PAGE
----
The scariest book I’ve ever read is Stephen King’s The Shining. It took me about three months to read it the first time because I kept having to stop whenever the story got too scary for me to sit still. I’ve reread The Shining maybe five times since, and each time, it never failed to terrify me. Oh, delicious fear.
Being a Stephen King fan, I thought I was well-versed in the horror department. Until I became a writer.
It is a different kind of terror that runs down your spine when you face a blank screen, a blinking cursor, a looming deadline, and realize that you have no idea what to write. Or you discover that what sounded brilliant inside your head turns out to be the stupidest sentence on earth once you type it.
When that happens–and it happens more often than not, I assure you–everything gets scarier than any Stephen King novel.
This is why it mystifies me over and over again every time I accept a writing assignment. Could I be a closet masochist? I know that fear of The Blank Screen lurks in the deepest part of my brain. But I nevertheless consistently insist on harping, “Bring it on!” whenever someone calls me with a writing project. Why do I do that?
And this time, to magnify the experience a hundred percent, I did not accept just any writing assigment. I agreed to write, with a team of two other writers, a textbook for high school students. In other words, I made a commitment that henceforth (until my deadline), all the words that will fly from my fingers will be intelligent.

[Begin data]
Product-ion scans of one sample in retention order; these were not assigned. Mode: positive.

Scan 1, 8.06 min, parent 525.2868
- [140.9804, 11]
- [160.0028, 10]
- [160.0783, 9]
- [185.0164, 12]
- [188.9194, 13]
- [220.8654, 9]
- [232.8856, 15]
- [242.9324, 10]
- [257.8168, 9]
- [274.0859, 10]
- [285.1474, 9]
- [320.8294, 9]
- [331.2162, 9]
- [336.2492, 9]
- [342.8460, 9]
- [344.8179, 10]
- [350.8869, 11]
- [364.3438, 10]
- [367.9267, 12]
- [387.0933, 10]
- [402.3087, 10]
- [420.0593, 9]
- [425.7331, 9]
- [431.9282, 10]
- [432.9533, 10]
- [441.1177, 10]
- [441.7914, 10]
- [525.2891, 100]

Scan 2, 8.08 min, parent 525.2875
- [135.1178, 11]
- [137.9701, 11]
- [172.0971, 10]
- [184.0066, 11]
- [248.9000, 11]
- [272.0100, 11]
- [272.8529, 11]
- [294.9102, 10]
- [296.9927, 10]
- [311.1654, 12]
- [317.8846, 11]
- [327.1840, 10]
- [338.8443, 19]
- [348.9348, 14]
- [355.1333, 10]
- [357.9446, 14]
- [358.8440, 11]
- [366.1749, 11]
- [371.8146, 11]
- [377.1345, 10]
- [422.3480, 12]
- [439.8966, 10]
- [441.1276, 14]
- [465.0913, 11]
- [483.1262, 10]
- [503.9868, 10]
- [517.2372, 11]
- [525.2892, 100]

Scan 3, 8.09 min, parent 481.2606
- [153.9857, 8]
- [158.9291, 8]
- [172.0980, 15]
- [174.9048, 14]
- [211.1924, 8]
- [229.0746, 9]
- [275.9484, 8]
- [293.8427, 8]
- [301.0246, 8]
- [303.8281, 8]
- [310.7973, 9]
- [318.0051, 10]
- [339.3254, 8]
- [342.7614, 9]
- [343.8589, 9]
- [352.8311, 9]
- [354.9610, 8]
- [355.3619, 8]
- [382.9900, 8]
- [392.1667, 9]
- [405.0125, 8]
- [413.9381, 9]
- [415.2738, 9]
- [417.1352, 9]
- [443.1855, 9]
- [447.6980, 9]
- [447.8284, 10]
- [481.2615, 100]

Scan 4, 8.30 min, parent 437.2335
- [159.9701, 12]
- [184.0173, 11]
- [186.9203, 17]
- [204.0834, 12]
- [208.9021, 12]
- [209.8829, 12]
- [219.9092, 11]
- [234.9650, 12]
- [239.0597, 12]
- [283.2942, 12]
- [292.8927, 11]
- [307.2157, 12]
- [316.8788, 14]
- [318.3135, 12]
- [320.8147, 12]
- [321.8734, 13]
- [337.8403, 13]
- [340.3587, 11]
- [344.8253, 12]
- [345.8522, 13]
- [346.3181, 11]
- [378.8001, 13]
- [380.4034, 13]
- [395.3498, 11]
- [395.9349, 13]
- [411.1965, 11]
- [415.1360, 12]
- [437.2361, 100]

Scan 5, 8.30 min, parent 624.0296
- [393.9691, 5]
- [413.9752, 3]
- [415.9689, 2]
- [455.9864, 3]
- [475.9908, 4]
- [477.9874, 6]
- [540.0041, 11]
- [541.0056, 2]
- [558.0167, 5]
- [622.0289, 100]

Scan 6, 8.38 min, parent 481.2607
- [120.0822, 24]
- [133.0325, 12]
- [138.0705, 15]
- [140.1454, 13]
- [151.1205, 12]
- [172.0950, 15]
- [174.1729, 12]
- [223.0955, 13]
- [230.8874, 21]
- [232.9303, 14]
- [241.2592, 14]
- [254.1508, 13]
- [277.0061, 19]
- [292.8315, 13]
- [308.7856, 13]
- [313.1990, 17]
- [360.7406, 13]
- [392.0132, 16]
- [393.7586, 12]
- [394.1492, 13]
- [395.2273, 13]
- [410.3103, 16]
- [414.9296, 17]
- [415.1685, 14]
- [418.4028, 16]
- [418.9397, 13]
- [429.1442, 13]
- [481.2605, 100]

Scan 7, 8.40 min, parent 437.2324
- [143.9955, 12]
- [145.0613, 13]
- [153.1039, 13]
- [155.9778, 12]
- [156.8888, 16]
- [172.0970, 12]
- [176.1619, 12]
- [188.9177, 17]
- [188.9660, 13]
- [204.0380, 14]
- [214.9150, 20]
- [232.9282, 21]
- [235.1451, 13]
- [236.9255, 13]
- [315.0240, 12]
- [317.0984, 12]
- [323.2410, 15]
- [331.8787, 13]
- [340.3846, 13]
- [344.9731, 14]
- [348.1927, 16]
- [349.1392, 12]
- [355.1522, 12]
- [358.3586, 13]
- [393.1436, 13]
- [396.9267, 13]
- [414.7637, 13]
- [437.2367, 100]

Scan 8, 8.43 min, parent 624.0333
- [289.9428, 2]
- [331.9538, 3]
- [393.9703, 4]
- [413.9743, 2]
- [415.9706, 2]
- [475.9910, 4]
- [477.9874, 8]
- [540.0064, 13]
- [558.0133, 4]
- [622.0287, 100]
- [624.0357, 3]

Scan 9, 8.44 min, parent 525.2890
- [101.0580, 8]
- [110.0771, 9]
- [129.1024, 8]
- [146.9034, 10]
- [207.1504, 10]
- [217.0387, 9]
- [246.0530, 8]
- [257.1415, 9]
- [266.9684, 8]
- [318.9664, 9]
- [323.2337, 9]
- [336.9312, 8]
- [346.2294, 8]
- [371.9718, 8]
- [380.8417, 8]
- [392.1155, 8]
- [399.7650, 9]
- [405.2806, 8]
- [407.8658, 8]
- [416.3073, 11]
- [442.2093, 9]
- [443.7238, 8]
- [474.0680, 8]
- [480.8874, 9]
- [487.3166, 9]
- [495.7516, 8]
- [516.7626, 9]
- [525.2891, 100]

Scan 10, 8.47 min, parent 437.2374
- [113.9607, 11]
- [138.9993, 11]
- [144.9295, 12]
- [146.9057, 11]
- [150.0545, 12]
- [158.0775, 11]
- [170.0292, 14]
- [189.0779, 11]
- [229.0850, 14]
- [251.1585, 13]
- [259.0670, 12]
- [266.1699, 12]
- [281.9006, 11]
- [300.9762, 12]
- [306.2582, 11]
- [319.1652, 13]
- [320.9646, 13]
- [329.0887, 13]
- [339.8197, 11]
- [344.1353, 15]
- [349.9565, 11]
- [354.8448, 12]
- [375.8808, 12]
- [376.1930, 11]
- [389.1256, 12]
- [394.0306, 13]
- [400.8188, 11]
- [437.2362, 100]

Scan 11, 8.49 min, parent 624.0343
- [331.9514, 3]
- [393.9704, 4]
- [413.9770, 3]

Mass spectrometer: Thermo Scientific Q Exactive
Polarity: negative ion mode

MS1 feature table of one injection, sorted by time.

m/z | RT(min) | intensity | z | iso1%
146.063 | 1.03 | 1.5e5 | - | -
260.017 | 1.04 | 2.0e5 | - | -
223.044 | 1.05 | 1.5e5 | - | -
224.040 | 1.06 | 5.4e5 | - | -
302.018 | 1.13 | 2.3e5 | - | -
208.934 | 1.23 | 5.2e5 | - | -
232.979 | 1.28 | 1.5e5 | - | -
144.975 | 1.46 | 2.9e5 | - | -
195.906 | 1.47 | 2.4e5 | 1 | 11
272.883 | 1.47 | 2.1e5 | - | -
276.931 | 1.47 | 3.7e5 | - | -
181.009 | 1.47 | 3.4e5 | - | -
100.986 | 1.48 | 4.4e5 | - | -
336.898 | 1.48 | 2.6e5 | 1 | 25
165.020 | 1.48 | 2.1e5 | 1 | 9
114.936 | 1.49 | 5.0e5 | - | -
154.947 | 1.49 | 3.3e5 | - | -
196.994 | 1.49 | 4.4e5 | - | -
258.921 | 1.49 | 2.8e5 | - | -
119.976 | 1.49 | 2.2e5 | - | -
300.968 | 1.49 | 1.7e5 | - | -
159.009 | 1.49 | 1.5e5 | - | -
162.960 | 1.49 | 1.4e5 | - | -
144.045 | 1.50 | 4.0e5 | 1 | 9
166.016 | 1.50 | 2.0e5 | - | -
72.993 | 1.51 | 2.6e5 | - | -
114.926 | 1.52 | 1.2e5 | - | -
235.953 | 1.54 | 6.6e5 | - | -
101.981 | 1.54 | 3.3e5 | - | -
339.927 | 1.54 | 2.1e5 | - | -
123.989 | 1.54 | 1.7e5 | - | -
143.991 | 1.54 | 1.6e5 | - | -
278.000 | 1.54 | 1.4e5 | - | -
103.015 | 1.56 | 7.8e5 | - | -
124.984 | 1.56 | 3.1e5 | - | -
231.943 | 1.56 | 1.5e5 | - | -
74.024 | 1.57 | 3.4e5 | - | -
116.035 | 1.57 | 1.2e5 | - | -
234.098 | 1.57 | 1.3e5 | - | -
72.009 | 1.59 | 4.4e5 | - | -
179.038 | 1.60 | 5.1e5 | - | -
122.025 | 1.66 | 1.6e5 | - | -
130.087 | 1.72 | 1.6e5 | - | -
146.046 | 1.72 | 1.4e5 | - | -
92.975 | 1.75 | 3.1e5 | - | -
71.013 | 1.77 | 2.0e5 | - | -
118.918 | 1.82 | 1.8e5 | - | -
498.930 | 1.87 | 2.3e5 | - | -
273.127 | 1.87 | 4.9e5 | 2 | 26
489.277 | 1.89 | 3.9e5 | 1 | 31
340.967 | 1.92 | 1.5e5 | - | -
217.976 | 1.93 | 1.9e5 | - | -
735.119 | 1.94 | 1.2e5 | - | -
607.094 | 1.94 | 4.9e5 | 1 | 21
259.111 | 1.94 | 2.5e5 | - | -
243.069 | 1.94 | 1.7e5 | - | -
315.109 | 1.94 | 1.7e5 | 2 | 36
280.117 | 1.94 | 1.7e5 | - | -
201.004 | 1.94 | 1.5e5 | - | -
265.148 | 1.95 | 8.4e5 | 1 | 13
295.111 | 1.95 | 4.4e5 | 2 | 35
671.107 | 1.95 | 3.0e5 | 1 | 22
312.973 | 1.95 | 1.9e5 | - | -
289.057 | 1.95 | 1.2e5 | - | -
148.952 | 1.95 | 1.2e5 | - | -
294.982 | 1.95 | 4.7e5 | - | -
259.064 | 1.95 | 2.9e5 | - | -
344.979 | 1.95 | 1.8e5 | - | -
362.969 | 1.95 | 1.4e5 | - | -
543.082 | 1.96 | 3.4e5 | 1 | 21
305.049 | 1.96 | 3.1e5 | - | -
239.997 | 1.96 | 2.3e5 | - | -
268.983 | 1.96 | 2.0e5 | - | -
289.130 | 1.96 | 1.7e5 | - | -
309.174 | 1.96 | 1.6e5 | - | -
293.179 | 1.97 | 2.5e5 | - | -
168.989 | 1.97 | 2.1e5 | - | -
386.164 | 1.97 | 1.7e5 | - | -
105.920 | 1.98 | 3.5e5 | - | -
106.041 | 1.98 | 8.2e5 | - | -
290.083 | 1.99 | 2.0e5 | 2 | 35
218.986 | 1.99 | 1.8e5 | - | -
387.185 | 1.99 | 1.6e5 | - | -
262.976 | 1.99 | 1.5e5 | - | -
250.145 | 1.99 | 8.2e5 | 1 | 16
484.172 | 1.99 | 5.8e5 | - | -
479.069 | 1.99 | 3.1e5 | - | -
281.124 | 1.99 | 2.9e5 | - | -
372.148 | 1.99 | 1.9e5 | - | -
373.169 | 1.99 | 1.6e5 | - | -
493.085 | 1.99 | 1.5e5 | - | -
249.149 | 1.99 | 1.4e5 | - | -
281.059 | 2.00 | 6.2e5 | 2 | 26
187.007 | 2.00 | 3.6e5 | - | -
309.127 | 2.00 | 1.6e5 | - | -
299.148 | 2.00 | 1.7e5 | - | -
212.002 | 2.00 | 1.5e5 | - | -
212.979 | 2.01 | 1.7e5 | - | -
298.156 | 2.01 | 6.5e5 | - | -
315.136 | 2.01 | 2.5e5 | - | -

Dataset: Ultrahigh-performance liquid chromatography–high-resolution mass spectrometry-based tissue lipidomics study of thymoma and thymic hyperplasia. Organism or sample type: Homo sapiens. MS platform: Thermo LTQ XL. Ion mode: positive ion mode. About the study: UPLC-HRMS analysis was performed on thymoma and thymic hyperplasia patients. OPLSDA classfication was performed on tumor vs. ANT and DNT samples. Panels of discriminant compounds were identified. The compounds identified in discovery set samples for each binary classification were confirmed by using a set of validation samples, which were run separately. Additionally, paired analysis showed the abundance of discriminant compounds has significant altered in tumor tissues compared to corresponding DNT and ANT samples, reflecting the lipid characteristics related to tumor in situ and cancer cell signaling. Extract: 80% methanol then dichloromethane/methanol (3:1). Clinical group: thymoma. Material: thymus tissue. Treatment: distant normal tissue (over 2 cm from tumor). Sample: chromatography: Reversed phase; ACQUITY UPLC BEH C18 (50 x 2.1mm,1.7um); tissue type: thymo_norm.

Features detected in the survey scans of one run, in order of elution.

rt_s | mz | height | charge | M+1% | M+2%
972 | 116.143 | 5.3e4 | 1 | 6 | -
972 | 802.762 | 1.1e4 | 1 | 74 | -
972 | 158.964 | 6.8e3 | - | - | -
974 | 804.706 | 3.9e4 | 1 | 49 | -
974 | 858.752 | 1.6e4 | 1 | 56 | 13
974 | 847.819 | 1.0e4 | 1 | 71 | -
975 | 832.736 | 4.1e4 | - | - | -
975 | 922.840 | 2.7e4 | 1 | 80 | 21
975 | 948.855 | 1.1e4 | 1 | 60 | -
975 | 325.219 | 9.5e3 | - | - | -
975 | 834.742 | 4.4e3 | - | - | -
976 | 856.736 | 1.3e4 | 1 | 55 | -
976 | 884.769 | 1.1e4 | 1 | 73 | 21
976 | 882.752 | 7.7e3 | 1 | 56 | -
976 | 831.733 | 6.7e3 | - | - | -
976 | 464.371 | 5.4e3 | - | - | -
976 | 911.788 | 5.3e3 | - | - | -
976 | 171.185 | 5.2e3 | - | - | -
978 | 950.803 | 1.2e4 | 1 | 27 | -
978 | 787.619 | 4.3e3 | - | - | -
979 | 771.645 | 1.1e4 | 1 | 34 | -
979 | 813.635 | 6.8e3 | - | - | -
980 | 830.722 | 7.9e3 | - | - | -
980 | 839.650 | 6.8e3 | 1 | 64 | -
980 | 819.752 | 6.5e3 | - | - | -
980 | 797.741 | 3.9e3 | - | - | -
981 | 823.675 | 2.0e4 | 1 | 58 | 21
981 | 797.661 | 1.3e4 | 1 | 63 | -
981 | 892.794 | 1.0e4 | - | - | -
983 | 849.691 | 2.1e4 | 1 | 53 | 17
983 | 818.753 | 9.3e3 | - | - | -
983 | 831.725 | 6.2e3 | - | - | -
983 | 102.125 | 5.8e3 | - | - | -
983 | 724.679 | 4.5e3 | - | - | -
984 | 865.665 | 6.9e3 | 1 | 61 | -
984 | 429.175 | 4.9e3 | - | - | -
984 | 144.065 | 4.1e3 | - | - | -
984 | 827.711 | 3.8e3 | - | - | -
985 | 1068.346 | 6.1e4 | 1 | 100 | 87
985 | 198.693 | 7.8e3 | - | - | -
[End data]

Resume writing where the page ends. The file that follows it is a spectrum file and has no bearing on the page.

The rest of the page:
I’m currently deep into the writing process. The outline’s done, the research is ongoing. I am now in the how-can-I-call-myself-a-writer-it-is-a-lie part of my writing. It involves staring at the computer and blubbering at the awful writing I’ve so far done. (This is also the time when I hypocritically refuse to Walk the Talk–I secretly eat chips while writing, and then hide the foil packaging deep in my desk drawer so The One With The Toilet Humor and The Manipulator won’t discover my indiscretion.)
This is a temporary phase of dementia that always passes. Once I start editing, I somehow drop all the fear and assume the personality of a hoity toity high school English teacher who loves her commas.
And then I start it all over again on another project.
A few months ago, I visited Puerto Princesa, Palawan with the Green Initiative and got to climb the famous Ugong Rock. To get down, we had to ride a zipline the length of a football field, about 75 feet from the ground. It terrified me, but the urge to do it was impossible to ignore. So I got harnessed up and faced my fear.
Maybe writing does the same thing; that’s why I keep doing it. It hits me with this persistent fear. But after quaking in my shoes for a bit, I step forward and write the first word, and the word after that. It is my way of living despite fear until I am no longer afraid.